We walked to Britz from our hotel (about a half hour hot walk) to pick up our campervan around 10am. After much debate, we decided to take their expensive insurance for piece of mind and rather than to leave with them a $7500 bond (that they would actually debit from our card). The ladies there at the Britz rental company were helpful even though we were disappointed our van looked quite old and showing a lot of wear and tear. The inside was also very cramped, not much bigger than our Toyota minivan at home. We wrapped up some last minute grocery shopping and by 2:30pm we were finally on our way. First stop Kakadu National Park, a 3 hour ride from Darwin.
Kakadu National Park is the pride of Australia and the Northern territory. Encompassing almost 20000 sq km it holds a spectacular ecosystem and boasts over 280 species of birds and diverse wildlife. It also holds a high concentration of ancient rock art. Above and below: black red-tailed cuckatoo Above: dingoe, below: wallabieWe were there at the beginning of the dry season so the weather was still hot and humid and a lot of roads flooded and inaccessible.That evening, we were tired so we pulled pretty much in the first campground we saw. The campgrounds here in Australia (or at least so far that we have seen in the Northern territory) are definitely not very well managed and organized as in the US National parks, which can be good and bad.Above: getting our campervan organized
Our first night was very hot, muggy with lots of mosquitoes and other bugs managing to getting in through the screens. A heavy rain storm came through and we thought “great, it’s going to cool down”, but as it started raining, the water was getting in the van and we had to close the windows! We were then in a real sauna with mosquitoes buzzing all around. The fan that Britz had offered us for a $16 rental fee and that we had turned down started to look really good about now! We spent the night taking turns fanning ourselves with a wooden hand fan we had bought in Cambodia and counting our mosquito kills, most of them came with a bloody splat (the damage was already done).We got up the next morning sticky, itchy and tired from the very few hours of sleep we got but decided to go explore anyway. We were also determined to go find and buy a fan.We started the day with a short 3kms hike at Mamukala wetland, a nice birdwatching spot. Above and below: sulphur-crested white cuckatooWe then stopped at the visitor center and got advice on the park and where to buy a fan. Hallelujah, the store in the small town of Jabiru inside the park had a desk fan….granted for $35, but at this point we did not care!!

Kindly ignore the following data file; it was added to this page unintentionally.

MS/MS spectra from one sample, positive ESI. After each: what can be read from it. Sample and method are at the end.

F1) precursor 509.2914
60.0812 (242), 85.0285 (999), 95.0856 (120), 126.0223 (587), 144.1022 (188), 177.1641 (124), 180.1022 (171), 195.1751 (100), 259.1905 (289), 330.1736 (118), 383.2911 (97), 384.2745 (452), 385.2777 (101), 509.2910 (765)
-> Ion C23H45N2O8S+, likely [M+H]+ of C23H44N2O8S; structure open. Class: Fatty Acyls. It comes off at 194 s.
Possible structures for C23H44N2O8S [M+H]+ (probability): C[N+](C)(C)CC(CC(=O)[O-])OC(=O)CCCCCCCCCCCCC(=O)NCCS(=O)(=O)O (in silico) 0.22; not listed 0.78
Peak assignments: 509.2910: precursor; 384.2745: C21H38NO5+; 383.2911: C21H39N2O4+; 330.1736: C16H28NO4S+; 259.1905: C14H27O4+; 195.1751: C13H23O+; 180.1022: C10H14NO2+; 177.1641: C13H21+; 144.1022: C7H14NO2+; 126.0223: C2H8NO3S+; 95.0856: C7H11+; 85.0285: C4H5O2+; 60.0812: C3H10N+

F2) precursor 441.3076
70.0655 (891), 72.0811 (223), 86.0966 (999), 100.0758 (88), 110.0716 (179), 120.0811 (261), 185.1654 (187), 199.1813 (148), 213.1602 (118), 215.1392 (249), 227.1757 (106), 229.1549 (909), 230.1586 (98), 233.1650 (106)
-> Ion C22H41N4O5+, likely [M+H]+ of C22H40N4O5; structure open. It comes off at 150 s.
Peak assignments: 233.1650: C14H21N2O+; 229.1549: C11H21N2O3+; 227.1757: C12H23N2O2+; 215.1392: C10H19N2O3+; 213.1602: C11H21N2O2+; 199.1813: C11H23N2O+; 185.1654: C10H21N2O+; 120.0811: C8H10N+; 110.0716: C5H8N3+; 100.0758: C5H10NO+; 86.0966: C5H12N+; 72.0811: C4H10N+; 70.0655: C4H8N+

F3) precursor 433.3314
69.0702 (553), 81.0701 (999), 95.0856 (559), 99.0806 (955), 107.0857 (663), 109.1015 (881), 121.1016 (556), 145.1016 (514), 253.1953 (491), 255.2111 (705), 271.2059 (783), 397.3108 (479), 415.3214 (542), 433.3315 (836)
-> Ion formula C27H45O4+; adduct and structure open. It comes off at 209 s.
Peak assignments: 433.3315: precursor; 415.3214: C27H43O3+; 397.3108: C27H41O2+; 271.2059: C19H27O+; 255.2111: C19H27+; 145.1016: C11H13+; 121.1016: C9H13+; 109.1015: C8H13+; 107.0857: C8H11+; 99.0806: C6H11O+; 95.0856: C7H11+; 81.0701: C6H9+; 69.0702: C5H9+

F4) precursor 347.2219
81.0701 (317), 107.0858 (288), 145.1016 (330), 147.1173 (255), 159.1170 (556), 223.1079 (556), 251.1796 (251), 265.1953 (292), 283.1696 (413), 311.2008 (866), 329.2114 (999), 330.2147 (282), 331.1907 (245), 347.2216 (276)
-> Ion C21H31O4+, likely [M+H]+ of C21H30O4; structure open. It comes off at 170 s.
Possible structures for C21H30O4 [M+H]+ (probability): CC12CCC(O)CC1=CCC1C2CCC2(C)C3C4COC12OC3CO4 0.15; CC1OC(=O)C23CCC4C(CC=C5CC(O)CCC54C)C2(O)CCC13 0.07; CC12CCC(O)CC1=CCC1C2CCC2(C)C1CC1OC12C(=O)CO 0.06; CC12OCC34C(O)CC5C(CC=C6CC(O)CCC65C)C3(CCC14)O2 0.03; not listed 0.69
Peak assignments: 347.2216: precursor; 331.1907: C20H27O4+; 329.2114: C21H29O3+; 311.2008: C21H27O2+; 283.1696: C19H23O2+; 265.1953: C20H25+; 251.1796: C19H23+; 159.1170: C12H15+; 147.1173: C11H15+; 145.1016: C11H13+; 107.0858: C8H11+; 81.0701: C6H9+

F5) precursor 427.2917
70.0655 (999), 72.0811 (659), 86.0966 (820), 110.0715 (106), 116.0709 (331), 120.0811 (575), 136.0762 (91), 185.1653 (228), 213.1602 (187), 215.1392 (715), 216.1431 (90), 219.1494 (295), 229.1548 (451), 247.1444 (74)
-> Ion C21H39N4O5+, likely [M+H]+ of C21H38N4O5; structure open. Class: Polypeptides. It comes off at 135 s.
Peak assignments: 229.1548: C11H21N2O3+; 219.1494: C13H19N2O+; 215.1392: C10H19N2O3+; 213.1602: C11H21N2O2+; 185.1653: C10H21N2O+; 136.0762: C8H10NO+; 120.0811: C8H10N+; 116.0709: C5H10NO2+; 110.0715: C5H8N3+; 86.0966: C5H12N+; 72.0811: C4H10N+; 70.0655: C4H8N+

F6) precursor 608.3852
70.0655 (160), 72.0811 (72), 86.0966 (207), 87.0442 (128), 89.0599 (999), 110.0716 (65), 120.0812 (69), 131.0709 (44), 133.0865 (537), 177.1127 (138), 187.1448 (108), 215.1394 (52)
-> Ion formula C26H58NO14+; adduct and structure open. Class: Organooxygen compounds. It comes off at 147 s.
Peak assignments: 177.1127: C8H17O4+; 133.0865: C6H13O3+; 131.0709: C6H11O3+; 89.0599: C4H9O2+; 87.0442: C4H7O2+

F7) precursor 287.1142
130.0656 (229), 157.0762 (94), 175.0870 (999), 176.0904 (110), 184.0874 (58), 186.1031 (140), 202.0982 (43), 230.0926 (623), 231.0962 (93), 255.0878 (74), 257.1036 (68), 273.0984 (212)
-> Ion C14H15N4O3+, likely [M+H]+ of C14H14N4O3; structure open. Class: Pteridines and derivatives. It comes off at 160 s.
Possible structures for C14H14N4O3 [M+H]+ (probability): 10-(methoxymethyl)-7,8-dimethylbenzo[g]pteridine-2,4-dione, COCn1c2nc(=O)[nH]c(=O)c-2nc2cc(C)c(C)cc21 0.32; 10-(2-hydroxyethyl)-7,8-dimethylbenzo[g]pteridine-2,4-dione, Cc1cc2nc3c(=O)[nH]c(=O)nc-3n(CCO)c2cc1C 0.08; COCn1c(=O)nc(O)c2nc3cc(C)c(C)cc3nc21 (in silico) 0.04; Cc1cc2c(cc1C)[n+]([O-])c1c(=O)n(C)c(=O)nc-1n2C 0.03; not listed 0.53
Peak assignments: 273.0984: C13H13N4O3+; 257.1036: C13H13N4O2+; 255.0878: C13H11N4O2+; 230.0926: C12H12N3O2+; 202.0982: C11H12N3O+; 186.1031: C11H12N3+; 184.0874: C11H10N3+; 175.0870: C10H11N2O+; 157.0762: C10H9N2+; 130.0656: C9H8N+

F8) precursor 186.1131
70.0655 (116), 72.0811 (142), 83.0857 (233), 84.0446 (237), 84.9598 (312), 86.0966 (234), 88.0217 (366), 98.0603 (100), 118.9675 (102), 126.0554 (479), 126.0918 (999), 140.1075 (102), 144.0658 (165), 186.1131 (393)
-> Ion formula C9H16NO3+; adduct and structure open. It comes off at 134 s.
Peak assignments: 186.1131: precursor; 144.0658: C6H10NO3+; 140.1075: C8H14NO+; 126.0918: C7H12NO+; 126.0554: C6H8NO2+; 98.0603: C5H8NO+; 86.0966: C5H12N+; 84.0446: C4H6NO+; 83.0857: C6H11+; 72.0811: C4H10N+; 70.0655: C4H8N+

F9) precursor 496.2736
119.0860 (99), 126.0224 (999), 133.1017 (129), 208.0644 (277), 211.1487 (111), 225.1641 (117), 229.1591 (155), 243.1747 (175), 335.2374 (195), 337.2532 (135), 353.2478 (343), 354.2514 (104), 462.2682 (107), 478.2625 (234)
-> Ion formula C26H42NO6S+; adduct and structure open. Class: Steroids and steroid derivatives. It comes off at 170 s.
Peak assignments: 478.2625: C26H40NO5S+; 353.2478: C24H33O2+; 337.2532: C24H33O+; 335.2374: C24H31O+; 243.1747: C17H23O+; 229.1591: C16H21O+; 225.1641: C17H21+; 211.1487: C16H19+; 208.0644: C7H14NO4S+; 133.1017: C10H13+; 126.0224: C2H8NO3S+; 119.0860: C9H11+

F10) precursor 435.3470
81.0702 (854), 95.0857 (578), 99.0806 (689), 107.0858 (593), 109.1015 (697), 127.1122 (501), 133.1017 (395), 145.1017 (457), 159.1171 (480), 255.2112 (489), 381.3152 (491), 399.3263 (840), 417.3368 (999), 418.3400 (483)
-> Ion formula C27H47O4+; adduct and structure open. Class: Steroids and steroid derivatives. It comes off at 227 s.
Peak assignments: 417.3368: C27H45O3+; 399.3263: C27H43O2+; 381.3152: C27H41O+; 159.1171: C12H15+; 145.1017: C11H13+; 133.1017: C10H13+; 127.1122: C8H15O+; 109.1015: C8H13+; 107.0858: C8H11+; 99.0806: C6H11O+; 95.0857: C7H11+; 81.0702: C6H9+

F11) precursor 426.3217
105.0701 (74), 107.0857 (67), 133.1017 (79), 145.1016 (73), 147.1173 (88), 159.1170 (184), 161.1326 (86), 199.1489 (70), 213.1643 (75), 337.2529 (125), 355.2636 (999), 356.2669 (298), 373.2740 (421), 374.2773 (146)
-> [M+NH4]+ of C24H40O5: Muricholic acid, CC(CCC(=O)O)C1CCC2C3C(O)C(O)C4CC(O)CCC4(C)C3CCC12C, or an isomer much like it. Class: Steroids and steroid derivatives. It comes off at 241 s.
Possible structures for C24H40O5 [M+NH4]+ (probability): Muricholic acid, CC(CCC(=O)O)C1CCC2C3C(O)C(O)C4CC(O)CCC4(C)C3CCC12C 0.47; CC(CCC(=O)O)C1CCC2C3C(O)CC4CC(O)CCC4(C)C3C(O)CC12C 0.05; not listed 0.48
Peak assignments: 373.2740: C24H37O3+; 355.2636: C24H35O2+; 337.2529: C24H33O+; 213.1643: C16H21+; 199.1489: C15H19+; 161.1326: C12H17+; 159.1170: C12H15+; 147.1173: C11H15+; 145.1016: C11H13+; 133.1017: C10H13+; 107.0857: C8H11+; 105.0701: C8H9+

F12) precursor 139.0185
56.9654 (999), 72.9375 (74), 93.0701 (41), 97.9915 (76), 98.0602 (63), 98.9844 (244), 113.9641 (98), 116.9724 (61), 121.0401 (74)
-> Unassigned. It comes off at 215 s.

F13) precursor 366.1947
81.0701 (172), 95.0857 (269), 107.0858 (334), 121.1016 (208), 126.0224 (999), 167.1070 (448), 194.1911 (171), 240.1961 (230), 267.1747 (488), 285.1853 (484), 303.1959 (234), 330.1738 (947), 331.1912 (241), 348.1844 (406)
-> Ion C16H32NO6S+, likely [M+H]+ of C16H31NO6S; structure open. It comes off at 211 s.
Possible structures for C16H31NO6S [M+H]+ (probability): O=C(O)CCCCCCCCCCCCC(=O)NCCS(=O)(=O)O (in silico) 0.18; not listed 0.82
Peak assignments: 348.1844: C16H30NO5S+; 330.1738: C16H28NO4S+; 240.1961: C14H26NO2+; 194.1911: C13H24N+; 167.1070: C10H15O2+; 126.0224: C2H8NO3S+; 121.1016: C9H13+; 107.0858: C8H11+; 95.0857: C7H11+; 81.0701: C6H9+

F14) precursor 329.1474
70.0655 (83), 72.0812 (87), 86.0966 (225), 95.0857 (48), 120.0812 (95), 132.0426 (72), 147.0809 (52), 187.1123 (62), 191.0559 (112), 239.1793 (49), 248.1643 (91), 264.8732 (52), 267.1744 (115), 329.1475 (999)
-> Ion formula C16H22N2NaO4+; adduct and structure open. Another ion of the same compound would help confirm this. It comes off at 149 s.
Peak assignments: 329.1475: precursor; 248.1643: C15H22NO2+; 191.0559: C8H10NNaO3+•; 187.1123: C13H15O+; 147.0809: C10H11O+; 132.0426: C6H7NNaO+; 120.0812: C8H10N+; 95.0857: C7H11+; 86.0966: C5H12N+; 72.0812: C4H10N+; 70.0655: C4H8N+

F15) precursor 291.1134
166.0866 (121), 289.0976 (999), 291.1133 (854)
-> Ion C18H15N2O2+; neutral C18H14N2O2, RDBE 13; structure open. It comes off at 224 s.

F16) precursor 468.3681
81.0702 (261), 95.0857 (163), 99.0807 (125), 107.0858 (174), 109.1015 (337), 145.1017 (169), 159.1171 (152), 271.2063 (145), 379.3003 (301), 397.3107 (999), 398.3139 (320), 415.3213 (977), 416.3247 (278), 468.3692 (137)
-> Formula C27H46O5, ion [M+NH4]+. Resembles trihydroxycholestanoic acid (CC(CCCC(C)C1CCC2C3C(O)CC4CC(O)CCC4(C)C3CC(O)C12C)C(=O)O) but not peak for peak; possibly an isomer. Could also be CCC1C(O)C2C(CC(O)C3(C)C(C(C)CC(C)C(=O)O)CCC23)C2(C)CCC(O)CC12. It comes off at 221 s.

We wrapped up our day with a visit to scenic Nourlangie to see the indigenous rock art. The next day we got up super early to catch a sunrise cruise on the yellow river. Yellow water is one of Kakadu National Park’s best known landmark and home to crocodiles, birds and other wildlife. Paperbark forests, pandanus, and freshwater mangroves line the banks, and the water is dotted with beautiful pink and white waterlilies. We caught a hefty breakfast buffet afterwards that was included in our cruise, so we stuffed ourselves.Above: one of the salties! Below: sea eagle